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JRC Smart Electricity Systems

Complex System Science for Smart Grids

Through this research stream we aim at investigating the present and future challenges in, and around, future smart energy systems, employing complexity sciences for modeling and analysing the dynamics and interactions of a broad range of actors and components constituting the technical (physical and cyber), socio-economic, and environmental aspects of those systems.

Our view on the proposed research agenda is based on the following points

Our view on the proposed research agenda

  • Unified and unifying approach to future smart energy systems studies based on a complex systems view and methods. We propose an approach that will embrace the technological, social, business and environmental complexity of smart grids in a unified view, aiming at promoting sustainability and resilience through model based problem solving. While much of current research concentrates on the technical functionality of smart grids, these should be treated as "system of systems" with many self-governing components that respond to different economic and environmental issues beyond the pure operational ones. Modeling needs to take the broader techno-socio-economic context into account.
  • Complexities in and around  future smart energy systems. The electricity system infrastructure and its evolution are strictly intertwined with a wider set of contexts (social, technical, economic, environmental). These contexts interact with  future smart energy systems and each other through patterns that are difficult to represent through traditional approaches. Differently from some current research exploring complexity within future smart electricity systems, our approach will also include the complexity of the interactions with the context. As such we take our consideration to the level of "system of systems within systems". We are interested in the complexity that will surround the future smart electricity system as the means towards a full understanding of its overall sustainability.
  • Multi-scale modeling. The challenges coming from the multiscale phenomena in technology, society, business and environment have to be properly addressed with multiscale modeling. The system behaviour needs to be modelled using information or models from different levels. In the end, the approach should include the growing set of links and correlations in, and around, the  future smart energy systems: how society and technology co-evolves, how new business and social models will enable new patterns for the generation, distribution and consumption of electricity, how huge investments can be affordable confronting rapid technical shifts, etc. The availability and relevant use of data is crucial in this step.
  • Evolutionary scenarios for societies: towards sustainability and resilience. Complex systems are simultaneously robust and fragile. The future smart energy systems will possess abilities to self-heal and adjust so as to cope with shocks that would cause a traditional distribution system to fail. These benefits, however, will come at the expense of new vulnerabilities and the risk that relatively small proximate triggers could cause, through a cascade or combination of factors, severe disruptions to operations. The timescales of change are interesting and relevant. Sudden shocks are not the only concern, slow-burning trends and shifts can generate challenges. Will cities be able to cope with such complexities and potentially disruptive scenarios? What will be the social and energetic model be in the next 50 years? We need to fit  future smart energy systems in the foreseeable future anticipating lifestyles and adaptation. Finally future smart energy systems brings benefits and vulnerabilities in the related areas of system safety and security with concern for the protection of individuals but also for systems themselves.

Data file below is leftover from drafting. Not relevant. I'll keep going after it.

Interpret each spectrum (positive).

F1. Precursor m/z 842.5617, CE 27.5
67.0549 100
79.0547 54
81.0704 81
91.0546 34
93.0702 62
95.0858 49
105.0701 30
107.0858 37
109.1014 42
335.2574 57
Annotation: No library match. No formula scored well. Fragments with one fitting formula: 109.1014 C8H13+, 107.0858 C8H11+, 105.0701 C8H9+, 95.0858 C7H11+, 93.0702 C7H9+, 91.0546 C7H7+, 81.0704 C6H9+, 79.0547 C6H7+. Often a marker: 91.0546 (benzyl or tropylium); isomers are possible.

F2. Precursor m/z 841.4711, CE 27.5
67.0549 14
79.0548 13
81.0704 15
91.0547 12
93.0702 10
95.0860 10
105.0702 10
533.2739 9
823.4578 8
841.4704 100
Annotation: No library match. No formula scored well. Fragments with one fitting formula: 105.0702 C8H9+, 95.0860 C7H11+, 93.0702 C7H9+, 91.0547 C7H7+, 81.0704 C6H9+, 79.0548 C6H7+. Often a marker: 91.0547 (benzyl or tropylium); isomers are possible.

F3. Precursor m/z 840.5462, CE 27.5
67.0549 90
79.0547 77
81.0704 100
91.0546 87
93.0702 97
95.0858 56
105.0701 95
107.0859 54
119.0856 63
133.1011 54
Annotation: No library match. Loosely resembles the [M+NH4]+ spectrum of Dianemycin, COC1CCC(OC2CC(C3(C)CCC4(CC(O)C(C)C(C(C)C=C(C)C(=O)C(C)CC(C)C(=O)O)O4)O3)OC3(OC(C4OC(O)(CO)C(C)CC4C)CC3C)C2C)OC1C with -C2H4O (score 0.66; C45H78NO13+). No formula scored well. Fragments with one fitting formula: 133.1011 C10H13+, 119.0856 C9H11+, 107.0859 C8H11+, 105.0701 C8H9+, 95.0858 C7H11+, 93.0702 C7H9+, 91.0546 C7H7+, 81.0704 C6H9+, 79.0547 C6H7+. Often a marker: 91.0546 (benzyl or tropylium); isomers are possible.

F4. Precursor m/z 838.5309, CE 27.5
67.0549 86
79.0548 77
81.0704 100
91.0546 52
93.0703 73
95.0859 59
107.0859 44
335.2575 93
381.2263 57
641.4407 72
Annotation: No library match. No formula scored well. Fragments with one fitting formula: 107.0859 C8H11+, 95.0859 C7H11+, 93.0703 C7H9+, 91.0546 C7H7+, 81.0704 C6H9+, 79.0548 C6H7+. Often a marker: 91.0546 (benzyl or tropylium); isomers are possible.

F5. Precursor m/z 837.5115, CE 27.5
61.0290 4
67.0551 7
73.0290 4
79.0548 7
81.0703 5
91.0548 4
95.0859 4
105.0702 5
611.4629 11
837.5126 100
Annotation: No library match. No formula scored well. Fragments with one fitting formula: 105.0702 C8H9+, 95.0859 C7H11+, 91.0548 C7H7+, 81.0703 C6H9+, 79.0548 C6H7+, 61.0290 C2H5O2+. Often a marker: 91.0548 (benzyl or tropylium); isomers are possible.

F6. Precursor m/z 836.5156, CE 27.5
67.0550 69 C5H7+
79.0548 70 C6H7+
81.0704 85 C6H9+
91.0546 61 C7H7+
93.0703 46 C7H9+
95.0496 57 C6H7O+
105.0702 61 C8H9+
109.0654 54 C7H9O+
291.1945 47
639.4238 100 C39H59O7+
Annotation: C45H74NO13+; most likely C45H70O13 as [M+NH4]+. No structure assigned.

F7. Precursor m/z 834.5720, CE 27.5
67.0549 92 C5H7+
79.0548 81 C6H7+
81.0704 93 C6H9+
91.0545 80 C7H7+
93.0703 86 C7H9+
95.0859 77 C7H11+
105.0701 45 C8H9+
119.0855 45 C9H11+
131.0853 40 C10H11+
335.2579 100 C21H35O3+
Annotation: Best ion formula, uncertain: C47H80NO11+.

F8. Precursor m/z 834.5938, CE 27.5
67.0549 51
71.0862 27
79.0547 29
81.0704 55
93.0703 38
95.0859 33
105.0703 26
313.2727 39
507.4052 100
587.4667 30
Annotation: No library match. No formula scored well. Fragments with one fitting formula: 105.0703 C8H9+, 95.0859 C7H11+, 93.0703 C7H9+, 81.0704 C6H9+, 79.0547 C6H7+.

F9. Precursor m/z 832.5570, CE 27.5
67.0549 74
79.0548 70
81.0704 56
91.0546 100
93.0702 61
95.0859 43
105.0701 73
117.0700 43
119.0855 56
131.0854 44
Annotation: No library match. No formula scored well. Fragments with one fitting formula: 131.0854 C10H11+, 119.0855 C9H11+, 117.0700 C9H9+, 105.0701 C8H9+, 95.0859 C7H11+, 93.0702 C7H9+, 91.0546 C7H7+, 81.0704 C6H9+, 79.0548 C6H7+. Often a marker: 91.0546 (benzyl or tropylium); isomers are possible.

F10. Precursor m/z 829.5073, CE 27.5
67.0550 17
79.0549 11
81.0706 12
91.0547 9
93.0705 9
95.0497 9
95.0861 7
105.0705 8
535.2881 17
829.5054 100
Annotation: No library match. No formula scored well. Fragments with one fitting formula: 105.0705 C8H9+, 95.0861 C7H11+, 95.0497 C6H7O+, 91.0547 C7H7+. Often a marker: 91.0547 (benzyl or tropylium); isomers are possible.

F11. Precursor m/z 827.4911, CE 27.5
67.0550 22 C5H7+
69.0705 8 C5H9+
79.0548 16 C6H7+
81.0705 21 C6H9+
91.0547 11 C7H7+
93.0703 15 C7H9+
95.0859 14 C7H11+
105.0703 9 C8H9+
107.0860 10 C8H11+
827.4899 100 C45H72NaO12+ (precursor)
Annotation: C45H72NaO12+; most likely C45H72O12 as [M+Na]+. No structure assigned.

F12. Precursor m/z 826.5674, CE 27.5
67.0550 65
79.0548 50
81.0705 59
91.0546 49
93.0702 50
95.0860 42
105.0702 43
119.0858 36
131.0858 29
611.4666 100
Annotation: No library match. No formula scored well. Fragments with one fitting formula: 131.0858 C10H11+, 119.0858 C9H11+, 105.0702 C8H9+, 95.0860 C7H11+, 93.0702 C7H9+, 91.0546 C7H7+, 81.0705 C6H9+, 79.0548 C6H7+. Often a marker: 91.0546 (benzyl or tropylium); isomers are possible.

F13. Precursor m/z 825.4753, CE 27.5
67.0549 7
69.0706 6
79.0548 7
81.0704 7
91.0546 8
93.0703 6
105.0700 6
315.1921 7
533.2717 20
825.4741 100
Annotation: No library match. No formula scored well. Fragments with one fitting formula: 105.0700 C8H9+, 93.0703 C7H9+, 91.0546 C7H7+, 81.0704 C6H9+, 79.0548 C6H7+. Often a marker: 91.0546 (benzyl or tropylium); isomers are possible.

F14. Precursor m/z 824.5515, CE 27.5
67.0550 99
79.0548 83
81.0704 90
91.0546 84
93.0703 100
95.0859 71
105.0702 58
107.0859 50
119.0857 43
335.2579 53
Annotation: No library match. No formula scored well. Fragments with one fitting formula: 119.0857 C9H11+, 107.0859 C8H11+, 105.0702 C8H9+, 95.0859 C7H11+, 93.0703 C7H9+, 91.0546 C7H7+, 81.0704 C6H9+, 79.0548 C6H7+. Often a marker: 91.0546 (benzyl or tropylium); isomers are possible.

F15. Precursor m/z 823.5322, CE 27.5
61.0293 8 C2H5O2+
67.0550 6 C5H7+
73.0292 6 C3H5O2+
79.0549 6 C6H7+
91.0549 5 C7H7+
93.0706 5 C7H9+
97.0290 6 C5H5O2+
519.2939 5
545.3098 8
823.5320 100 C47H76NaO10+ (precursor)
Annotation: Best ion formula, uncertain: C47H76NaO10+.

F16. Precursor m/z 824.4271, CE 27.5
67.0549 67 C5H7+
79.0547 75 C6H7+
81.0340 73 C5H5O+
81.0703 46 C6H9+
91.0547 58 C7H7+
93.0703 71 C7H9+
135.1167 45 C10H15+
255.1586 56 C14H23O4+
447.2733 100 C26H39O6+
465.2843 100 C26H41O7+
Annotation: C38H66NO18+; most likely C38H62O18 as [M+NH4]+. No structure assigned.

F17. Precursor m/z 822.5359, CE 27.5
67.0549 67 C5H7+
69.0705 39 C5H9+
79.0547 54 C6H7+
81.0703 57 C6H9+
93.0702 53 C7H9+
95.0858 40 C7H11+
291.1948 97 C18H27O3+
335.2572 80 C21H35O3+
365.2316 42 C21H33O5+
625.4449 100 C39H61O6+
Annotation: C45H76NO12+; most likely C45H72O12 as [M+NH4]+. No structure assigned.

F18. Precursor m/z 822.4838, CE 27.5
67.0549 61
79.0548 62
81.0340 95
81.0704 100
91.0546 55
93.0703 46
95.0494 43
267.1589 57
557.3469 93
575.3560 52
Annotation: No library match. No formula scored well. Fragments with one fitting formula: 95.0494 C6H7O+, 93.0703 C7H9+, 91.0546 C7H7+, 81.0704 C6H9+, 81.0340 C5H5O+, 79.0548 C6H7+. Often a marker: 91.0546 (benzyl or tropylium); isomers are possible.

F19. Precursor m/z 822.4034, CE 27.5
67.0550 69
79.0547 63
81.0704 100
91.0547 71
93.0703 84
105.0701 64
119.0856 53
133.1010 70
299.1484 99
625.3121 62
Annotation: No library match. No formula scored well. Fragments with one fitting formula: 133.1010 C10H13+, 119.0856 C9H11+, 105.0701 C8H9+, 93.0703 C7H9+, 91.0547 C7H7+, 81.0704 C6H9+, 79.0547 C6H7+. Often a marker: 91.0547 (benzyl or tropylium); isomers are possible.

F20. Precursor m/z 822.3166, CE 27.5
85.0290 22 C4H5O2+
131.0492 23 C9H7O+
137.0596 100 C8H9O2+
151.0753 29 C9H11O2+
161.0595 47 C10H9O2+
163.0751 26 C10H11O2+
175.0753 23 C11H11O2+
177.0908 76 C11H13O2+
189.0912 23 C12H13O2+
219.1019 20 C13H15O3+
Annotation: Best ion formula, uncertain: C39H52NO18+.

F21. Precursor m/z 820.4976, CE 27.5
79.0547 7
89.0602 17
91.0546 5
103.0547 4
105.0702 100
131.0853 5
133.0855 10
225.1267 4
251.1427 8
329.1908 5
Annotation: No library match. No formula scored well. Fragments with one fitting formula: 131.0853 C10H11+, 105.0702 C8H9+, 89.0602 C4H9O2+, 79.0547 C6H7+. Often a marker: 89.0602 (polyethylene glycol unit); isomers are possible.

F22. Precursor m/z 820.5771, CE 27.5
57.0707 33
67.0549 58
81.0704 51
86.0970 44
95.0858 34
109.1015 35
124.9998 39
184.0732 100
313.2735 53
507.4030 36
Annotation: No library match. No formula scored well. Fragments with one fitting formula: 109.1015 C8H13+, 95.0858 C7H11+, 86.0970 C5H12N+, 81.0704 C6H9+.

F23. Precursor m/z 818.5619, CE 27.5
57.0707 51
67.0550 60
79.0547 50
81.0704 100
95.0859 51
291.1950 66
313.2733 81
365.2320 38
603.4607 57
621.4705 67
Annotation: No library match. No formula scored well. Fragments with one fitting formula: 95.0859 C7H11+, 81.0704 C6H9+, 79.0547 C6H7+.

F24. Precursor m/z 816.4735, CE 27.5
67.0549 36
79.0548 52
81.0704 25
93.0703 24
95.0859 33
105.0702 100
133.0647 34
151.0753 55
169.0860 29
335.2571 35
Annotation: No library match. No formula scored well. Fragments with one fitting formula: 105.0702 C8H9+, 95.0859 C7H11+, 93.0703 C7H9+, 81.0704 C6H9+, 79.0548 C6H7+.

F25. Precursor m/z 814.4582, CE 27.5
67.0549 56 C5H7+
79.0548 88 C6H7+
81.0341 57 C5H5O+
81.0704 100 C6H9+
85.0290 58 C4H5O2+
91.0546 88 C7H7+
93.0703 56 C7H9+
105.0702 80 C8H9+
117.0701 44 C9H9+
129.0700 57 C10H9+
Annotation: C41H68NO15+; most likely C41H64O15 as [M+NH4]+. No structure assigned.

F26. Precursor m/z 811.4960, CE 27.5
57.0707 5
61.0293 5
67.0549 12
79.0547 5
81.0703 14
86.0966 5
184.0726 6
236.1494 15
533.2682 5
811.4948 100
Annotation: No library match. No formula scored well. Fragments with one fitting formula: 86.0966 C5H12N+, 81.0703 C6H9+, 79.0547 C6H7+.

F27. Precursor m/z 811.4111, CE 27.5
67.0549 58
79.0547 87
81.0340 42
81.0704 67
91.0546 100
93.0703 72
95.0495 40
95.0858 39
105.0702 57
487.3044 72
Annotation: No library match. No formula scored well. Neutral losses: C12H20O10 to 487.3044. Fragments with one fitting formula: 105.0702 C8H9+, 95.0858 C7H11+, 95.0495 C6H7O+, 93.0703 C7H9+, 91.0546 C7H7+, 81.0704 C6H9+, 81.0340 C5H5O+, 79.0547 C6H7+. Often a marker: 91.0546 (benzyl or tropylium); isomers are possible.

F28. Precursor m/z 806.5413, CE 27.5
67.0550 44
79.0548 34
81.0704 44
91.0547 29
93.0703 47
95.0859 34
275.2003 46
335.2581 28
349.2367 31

• Complexity vs. simplicity. The challenge of our approach is to suggest, by means of a complexity science strategy, ways of simplifying the representation and understanding of the system (e.g.: consumers are ready to pay more for simpler solutions). We promote a complexity science approach that strives for simplicity. Through understanding the heterogeneous characteristics in future smart energy systems with complexity science and theories, simple rules and strategies can be designed and tested for a set of representative phenomena and scenarios. Complex global system behaviors can be related to the responsibilities and capabilities of individual system participants, which would be clearly recognized and characterized through models. This type of analysis can influence standardization and regulation at all stages of system evolution.
  • Empowering stakeholders. The objective is the empowerment of stakeholders, such as: consumers, governments and other institutions. Co-dependency of individuals will promote the creation of communities that will share benefits, while receiving and paying fair tariffs for the electricity generated and consumed. There is a need to better understand the energy consumers and anticipate lifestyles in light of their adaptation to new social and economic settings. How long might it take for a fully functional ‘‘smart powered’’ society? In addition, one can foresee that emerging behaviors of prosumers/consumers will require and force the development of new mindsets, which could parallel the emergence of social networks around the Internet. Some key questions could then be posed to society, e.g. How to change environmentally important behaviours?